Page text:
Two Strategies To Use When You Are Attacked For Your Choices

'Flame Wars' exist online and off --- here's how to snuff one out.

Photo by Patrick Viau

The tricky thing with flame wars, they could happen in any environment. It's quite easy to manage it if you already know you'll likely be attacked for your views. But what if you were expecting to walked into a safe place, then suddenly someone hurls a doughnut at you....and no one else in the room speaks up?


I'm not sure if getting a piece of pastry flung at me would have been better than what I experienced when I visited a community in Reddit (aka 'a sub') that focuses on a show on AMC called 'Better Call Saul'.


I got excited when I realised what the sign-off at the end of the podcast episodes indicated and proceeded to share my discovery (that it was from the Saul ad webisodes) and asking the community if I missed anything else, since I was not a 'Breaking Bad' viewer.



I was quite shocked on the kind of judgement I received after I mentioned that I wasn’t a ‘Breaking Bad’ viewer. Then when I got vulnerable (mixed with a bit if lightheartedness)…the user accused me of being sarcastic.



I decided to try the philosophy of not throwing hate back when given it…and see if there was something salvageable about where this person is taking the discussion…but looks like the user was hell-bent on picking bits of what I wrote to a kind of twisted narrative. So instead of understanding that I was worried that other ‘Breaking Bad’ viewers would give me abuse…and as a result…I’d have to abandon my handle, the narrative in that user’s mind still saw it as me saying: ‘you abused me!’


[sigh]


Oh well…




"Leigh, what do you expect from Reddit!? It's mostly populated by the 'under-25s' and people who despite their age...and think like acting like a jerk is okay."


I hear you. I should have known right?



Thing is, I was quite smitten by the show. I knew 'Breaking Bad' wasn't a fit for me (by then I created a rule around my viewings) and would hear news about the show gaining new fans as the years went on. I'd hear a story of at least one of my buddies get into the show because a passionate viewer loaned them their DVD set.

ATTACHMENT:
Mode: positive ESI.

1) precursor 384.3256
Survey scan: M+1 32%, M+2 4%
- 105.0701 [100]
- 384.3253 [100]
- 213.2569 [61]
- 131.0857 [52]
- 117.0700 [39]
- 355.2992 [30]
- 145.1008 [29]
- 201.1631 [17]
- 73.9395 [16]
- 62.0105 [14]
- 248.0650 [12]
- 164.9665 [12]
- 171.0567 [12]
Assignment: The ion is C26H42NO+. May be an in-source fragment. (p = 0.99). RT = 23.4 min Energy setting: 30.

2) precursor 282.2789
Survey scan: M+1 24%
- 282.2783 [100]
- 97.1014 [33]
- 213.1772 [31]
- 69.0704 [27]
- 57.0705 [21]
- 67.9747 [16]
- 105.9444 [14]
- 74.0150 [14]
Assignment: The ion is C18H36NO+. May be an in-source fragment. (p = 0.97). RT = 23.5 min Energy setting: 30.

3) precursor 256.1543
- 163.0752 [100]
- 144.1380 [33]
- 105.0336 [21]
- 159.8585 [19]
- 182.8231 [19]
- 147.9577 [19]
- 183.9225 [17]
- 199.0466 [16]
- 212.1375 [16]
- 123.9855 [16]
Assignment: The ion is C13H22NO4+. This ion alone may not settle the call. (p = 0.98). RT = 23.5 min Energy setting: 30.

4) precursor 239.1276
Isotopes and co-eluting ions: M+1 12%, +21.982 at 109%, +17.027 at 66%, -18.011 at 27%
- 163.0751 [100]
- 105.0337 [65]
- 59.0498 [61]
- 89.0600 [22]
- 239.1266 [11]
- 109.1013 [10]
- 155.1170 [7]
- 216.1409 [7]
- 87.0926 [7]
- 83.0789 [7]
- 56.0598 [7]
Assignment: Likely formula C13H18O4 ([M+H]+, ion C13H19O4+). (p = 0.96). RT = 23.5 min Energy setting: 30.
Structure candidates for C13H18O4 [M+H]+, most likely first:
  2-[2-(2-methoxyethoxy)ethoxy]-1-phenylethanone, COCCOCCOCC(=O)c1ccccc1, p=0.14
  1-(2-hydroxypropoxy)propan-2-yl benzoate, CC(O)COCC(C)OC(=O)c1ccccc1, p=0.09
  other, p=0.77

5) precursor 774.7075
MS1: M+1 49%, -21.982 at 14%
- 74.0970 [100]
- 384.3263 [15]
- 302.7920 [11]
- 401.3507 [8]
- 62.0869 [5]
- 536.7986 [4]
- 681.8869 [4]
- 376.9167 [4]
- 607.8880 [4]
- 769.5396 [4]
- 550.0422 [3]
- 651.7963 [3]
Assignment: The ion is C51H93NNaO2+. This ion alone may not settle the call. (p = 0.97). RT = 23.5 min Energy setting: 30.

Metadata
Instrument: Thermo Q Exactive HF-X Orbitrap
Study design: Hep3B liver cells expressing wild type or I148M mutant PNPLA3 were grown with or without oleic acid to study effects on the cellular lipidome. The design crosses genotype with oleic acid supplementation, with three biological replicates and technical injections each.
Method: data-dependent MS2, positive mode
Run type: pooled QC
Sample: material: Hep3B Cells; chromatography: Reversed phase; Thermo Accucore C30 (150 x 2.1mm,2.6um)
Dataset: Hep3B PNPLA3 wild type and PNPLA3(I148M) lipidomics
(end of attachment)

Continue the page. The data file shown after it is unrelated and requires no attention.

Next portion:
I'm not exactly sure how I heard about the spinoff, and one day found myself looking at a DVD of Season 1 while browsing a local library's film selection. I rejoiced when I saw that the Season was not rated MA (like 'Breaking Bad'), instead it was one notch lower.



I saw episode after episode...but had a slight reluctance to give myself over completely (as I knew what the future held for Jimmy...at least one that is within the 'Breaking Bad' timeline). I think it was listening to the DVD commentary that won me over: the humour and the feeling of camaraderie between the crew.



My defenses were down coming into that subreddit, mistakenly thinking that the kind of respect (maybe a bit of ribbing!) would carry over to fellow viewers as well....


Two reminders I'll be carrying around for the next time:

#1 - Put on hold the need to explain yourself and focus on the other person

My first reply could have been: "Wow...you sound quite passionate about 'Breaking Bad'. What do you think it is about the show that you like the most?"

Find questions that would help you understand their point of view better.


#2 - Don't respond

Tried and tested. Harness that energy to resist responding in any way. I directed my energy to write a draft of this post. 





I mean…I would have liked to mention the fact that the comment was judging me (based on what I’ve written --- you’re telling me my decision is a failure?)…but that is how you feed the behaviour of someone that has chosen a mindset of constructing a reply designed to elicit a negative reaction. Yep…also known as ‘trolling’.



Just remember no matter what platform you’re on. Don’t feed that behaviour. If you have enough patience to be kind despite the other person showing you unkindness...limit it to one reply.



There is also one small thing you can do is report the user’s bad behaviour. I was surprised why Twitter’s reporting was not able to save Justine Sacca from people who do not share the same (MA) type of humour that she had and proceeded to hurl obscenities at her. Unlike Steemit, Twitter and Reddit's reporting system is still anonymous.



Another thing I noticed with those who have got their focus correct…is they rarely respond to comments unless they know it’s a good investment. I’m going to remind myself to do this too…as energy is a limited resource! Gotta make sure I invest it in the projects (and people!) that align with my values.


Coming across this recently probably helped me a bit too! :)



PS: If you were looking for the detail in the thread I created, I'm guessing one of the moderators took it out to prevent anyone else to be tempted to reply negatively.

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